Up to 62% of people living with HIV who have high-grade pre-cancerous cell changes may experience
an improvement in their condition over two years without any treatment,
according to the results of a modelling study presented to the recent Conference on Retroviruses and Opportunistic Infections (CROI) in Boston earlier this month.
Investigators from University of California, San Diego based the
model on observed outcomes in over 2800 people with high-grade pre-cancerous
anal cell changes who received care between 2001 and 2012. Calculated rates of
progression to anal cancer were low at 1% - 2.2%. The investigators believe the results show
that monitoring without immediate treatment might be an option for some people. However, they also acknowledge that uncertainty about the reliability
of anal cytology tests makes it difficult to estimate precise rates of disease
There is a high
prevalence of anal human papillomavirus (HPV) infection among people living with HIV. Persistent infection with high-risk types of HPV can lead to
pre-cancerous and cancerous anal cell changes and, although rare, rates of anal cancer are
markedly higher in people living with HIV compared to other groups.
Diagnosis with pre-cancerous
anal cell changes can be worrying for patients. Even though treatment is
available, its best use is uncertain and it can be unpleasant.
background, investigators wished to establish a better understanding of the
natural history of high-grade pre-cancerous anal cell changes (anal intraepithelial
neoplasia, HGAIN) in the absence of treatment. They also wished to examine the effect of different levels of diagnostic accuracy (the sensitivity and specificity of anal cytology) on the likelihood that a patient diagnosed with a high-grade pre-cancerous lesion would either develop anal cancer or cease to have evidence of a high-grade lesion within two years of diagnosis.
regression rates were estimated in a model based on retrospective cohort data on 2804 people with
confirmed HIV infection and HGAIN who had at least two cyto-histological
assessments of anal cell changes during follow-up between 2001 and 2012. Study participants who progressed to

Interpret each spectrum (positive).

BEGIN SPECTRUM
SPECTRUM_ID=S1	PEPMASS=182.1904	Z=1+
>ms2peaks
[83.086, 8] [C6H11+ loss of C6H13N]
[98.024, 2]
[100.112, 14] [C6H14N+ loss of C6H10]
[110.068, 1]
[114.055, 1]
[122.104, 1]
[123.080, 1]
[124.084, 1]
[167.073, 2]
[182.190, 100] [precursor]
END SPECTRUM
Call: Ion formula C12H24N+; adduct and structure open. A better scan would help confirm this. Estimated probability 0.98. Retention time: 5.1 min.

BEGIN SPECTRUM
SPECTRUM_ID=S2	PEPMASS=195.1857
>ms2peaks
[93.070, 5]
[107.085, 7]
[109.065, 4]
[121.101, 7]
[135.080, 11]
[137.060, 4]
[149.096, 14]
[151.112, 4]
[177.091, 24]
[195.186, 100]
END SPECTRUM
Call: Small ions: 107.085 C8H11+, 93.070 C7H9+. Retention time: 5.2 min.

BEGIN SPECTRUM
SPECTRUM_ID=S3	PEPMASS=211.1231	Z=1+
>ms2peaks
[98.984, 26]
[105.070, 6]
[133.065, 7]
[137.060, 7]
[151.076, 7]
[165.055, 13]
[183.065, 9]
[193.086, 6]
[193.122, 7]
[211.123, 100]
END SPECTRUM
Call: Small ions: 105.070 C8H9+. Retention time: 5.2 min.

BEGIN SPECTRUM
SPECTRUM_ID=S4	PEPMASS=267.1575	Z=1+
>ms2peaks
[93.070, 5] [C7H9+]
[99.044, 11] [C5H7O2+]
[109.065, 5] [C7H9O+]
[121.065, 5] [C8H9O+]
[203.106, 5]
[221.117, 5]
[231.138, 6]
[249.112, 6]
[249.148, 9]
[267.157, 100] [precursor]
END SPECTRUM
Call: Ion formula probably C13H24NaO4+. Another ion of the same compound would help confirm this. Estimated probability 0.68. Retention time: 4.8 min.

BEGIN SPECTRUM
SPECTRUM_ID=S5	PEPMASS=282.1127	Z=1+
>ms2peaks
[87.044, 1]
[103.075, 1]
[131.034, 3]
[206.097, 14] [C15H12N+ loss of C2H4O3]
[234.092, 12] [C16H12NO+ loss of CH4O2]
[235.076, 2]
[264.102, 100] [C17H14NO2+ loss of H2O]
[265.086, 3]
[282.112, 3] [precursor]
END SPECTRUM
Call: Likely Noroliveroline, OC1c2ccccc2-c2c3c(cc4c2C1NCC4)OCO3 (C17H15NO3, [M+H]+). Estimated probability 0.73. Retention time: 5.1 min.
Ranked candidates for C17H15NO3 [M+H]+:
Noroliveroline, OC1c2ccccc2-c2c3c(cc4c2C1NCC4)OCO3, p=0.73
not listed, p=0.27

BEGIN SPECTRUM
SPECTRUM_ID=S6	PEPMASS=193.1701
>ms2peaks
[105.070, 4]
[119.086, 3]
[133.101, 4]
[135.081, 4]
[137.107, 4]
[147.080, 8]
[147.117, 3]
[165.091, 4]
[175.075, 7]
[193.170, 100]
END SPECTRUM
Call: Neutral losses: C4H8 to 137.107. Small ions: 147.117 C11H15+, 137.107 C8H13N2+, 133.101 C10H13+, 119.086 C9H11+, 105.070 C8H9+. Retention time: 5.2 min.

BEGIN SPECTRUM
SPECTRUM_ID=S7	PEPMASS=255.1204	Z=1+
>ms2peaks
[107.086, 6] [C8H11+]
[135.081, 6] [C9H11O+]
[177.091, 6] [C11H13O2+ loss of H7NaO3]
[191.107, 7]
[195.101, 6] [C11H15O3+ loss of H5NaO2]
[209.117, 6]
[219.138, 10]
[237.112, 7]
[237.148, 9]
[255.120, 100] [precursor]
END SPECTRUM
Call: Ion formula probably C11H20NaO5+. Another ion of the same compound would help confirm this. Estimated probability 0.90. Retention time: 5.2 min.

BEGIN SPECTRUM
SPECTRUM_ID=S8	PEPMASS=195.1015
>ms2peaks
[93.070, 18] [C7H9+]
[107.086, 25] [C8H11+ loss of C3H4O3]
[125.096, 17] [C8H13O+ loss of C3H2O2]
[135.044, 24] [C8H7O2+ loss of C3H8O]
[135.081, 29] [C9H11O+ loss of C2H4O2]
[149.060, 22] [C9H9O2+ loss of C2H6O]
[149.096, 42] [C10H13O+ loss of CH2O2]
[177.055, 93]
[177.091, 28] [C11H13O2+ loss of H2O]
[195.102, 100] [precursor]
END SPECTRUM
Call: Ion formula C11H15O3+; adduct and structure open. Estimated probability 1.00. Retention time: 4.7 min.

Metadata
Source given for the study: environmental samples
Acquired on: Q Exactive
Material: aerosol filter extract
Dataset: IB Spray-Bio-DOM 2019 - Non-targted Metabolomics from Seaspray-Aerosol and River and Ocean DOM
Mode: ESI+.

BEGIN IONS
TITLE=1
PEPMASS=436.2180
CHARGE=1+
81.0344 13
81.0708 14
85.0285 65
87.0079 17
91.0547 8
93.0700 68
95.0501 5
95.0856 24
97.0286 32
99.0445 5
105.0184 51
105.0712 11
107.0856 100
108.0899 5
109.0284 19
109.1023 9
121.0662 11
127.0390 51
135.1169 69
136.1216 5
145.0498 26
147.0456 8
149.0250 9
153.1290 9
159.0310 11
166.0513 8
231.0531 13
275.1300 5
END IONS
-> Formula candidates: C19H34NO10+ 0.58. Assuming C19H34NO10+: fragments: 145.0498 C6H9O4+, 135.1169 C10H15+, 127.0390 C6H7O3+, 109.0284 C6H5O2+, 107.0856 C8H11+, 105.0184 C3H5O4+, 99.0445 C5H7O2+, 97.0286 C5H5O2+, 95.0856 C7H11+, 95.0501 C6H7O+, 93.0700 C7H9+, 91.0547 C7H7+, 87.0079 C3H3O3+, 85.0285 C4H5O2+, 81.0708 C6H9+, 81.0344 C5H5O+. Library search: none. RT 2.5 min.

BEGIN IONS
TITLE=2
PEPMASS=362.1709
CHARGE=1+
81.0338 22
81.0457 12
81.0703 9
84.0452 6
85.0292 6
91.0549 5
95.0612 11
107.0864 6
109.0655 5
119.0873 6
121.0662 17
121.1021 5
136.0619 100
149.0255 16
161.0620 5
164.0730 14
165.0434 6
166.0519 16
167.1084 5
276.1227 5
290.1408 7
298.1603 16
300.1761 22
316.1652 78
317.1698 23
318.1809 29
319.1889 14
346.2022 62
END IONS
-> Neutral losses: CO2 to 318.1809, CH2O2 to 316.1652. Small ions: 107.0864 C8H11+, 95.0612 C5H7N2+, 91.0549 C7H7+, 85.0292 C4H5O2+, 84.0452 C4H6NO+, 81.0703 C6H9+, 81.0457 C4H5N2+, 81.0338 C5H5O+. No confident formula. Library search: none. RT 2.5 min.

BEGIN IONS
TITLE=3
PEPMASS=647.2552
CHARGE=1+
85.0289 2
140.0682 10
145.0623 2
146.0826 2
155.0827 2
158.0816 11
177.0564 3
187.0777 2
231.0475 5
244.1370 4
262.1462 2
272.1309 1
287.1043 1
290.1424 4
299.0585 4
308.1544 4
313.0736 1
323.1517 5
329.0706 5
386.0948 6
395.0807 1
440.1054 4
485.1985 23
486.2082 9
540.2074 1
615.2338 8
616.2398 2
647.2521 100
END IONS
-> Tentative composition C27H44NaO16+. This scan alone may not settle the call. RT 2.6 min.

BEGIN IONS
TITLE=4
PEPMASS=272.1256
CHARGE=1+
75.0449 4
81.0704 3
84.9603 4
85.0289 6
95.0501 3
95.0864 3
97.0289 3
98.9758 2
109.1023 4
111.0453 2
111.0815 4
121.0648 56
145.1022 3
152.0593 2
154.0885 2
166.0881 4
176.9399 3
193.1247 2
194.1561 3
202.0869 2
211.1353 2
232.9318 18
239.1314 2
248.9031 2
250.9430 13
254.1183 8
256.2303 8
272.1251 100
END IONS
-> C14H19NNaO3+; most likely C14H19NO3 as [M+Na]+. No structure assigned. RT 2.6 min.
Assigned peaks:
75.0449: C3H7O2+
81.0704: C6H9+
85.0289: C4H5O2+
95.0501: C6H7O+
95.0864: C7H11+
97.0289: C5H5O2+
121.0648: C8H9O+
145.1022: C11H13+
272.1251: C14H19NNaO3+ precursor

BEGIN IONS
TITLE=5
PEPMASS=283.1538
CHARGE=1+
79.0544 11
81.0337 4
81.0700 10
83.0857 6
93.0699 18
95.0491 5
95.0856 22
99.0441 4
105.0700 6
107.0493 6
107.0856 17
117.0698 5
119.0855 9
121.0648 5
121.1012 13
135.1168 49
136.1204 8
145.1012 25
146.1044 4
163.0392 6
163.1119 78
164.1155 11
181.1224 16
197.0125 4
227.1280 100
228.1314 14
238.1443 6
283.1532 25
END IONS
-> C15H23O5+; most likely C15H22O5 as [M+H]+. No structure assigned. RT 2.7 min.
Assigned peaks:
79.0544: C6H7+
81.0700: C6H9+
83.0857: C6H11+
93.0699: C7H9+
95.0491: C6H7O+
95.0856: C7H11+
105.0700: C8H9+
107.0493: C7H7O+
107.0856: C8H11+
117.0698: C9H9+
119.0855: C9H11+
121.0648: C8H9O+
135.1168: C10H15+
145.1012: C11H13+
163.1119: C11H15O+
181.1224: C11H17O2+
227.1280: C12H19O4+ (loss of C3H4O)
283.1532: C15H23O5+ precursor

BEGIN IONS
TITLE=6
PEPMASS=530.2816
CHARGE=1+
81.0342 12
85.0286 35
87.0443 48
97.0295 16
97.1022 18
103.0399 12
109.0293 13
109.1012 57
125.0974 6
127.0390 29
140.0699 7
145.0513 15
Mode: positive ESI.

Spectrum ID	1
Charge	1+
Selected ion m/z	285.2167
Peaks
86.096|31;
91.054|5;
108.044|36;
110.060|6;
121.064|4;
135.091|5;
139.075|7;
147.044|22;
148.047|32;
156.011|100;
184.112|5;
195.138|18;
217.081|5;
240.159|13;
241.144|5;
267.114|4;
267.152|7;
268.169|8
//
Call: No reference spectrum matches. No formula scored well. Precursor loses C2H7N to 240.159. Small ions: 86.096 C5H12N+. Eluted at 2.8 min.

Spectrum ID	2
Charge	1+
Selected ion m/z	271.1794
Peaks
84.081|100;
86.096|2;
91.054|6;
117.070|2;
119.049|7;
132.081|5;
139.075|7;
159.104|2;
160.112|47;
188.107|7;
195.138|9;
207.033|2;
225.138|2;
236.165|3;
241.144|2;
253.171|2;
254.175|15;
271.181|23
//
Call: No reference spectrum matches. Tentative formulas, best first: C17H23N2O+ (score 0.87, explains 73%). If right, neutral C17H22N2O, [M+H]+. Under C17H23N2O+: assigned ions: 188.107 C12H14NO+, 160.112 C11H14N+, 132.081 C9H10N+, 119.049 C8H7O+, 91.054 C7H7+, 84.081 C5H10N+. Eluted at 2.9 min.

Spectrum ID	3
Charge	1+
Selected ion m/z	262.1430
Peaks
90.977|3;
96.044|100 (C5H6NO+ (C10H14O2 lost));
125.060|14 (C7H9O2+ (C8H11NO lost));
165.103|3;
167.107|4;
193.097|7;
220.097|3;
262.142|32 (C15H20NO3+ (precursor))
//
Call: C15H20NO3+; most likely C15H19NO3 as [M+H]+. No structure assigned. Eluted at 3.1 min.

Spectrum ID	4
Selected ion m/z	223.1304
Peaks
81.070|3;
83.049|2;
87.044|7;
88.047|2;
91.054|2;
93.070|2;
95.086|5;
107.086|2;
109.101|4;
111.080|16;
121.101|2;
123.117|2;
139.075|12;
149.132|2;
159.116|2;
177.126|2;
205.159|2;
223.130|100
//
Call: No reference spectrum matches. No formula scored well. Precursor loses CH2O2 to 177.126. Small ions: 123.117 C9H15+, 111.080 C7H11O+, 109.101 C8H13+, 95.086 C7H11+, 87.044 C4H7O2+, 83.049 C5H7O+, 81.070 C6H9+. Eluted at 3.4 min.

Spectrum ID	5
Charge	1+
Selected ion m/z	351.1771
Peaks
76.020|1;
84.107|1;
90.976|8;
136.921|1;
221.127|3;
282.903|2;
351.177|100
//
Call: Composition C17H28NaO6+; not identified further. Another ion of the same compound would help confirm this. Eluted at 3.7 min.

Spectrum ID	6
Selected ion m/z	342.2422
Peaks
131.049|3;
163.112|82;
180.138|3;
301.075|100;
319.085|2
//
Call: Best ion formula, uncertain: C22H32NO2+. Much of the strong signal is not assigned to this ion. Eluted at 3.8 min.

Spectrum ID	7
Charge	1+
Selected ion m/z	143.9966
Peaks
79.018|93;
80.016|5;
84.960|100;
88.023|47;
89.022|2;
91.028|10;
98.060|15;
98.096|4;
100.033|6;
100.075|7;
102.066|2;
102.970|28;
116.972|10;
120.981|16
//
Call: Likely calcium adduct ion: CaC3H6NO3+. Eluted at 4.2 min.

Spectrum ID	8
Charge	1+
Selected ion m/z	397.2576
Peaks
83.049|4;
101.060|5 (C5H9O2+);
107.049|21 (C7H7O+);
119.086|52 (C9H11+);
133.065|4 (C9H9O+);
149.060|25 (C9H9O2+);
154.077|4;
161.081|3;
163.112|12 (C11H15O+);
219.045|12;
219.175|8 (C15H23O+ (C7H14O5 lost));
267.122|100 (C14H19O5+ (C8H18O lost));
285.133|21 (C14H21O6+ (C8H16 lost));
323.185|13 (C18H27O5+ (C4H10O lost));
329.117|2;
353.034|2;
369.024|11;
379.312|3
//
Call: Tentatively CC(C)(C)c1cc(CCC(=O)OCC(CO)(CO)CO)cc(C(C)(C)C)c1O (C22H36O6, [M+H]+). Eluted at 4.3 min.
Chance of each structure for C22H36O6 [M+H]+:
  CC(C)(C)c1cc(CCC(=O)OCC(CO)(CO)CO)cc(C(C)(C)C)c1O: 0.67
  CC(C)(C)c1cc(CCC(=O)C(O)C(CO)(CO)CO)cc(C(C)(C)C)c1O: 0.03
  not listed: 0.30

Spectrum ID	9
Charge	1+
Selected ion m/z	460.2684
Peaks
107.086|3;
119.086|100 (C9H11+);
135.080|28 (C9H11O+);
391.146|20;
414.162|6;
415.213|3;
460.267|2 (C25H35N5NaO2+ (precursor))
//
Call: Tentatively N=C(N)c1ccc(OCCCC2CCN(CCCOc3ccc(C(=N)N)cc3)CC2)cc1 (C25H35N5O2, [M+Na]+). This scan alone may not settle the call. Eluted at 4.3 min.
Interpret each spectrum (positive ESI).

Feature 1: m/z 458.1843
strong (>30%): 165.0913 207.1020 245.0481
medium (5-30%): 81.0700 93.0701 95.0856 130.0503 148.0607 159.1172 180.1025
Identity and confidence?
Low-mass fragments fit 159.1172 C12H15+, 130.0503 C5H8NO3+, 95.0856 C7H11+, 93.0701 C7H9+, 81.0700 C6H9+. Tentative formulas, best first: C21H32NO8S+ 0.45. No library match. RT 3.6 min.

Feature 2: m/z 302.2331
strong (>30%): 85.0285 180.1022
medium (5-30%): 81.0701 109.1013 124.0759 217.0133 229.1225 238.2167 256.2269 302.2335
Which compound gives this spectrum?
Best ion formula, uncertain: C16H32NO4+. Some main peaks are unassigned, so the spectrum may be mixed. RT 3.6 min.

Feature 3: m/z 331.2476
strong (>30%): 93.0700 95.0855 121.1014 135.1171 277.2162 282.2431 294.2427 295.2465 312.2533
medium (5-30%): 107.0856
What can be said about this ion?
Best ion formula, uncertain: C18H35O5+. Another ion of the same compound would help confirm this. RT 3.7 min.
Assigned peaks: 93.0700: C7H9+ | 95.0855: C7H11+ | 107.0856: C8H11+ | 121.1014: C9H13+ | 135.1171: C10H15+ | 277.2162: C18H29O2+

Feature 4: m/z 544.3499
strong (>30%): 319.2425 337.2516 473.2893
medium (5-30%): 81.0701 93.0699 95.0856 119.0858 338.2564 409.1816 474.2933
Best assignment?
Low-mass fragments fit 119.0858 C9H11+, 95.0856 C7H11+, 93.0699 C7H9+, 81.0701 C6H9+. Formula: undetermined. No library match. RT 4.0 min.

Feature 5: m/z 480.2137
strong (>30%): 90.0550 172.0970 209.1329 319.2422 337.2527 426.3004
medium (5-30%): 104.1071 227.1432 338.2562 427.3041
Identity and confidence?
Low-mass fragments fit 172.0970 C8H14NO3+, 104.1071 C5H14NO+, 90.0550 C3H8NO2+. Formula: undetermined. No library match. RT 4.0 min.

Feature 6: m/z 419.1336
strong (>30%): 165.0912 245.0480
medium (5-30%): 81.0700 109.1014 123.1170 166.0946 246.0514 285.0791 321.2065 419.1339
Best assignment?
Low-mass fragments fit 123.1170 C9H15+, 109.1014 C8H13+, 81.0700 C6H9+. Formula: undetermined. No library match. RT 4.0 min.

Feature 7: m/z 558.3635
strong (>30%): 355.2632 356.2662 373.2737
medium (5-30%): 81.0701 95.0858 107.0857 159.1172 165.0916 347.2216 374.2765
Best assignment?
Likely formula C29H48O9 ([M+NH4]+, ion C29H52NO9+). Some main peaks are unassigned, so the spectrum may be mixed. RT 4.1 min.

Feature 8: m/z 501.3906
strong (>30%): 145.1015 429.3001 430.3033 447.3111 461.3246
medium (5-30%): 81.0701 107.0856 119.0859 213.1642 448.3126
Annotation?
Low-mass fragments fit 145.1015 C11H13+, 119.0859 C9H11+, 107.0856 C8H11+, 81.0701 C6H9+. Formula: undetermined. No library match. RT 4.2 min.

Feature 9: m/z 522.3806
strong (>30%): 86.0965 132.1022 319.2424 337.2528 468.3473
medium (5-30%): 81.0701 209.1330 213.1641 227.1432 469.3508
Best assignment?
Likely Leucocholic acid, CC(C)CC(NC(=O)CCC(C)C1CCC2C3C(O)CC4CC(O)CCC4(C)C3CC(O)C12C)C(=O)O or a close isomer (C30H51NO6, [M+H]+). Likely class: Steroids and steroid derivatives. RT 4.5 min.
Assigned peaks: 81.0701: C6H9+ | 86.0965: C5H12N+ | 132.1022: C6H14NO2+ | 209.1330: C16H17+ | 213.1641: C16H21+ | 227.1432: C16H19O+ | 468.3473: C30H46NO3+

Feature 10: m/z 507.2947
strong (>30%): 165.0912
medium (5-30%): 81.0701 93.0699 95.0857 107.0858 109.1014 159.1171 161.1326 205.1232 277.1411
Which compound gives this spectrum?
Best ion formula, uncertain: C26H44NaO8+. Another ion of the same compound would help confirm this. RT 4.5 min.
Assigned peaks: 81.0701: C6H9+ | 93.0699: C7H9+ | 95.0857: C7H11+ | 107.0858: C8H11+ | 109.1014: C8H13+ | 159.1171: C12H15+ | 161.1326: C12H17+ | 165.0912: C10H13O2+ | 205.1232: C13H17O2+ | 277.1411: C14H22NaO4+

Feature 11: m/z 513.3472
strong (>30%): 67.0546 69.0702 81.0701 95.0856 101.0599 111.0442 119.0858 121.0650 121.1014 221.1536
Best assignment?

anal cancer within six months of first anal cytology were excluded from
analysis, and results were also excluded after patients underwent a first
treatment for anal intraepithelial neoplasia.
estimated the probability of disease regressing from HGAIN or progressing to
Participants in the cohort study were
followed for a median of 3.9 years and had a median of three anal cytology
assessments. A total of 74 people were diagnosed with anal cancer during
follow-up, but data for 23 of these individuals were excluded from the model because the
diagnosis was made within 180 days of their first cytology result.
Most participants (88%) were receiving antiretroviral therapy, 71% had an undetectable viral
load and 30% had a history of smoking – a known risk factor for the progression
of HPV-related disease.
Estimated rates of
disease regression were between 16.5 and 64.2
per 100 person-years of risk. The wide variation was due to assumptions
regarding the accuracy of anal cytology. Sensitivity of anal cytology to detect the presence of HGAIN was varied in the model between 47% and 89%.
The rate of
progression to anal cancer was between 0.5 and 1.3 per 100 person-years.
believe that the validity of their findings is suggested by similar rates of
spontaneous improvement among women with pre-cancerous HPV-related cervical
lesions. Moreover, earlier research
involving people living with HIV with HPV-associated high-grade squamous intraepithelial lesions found a disease regression rate of 41 per 100 person-years of
rates over two years therefore vary between 27 and 62% and rates of
progression to anal cancer are low at 1% to 2.2%, conclude the investigators. Monitoring
without immediate therapy may therefore be an option for people diagnosed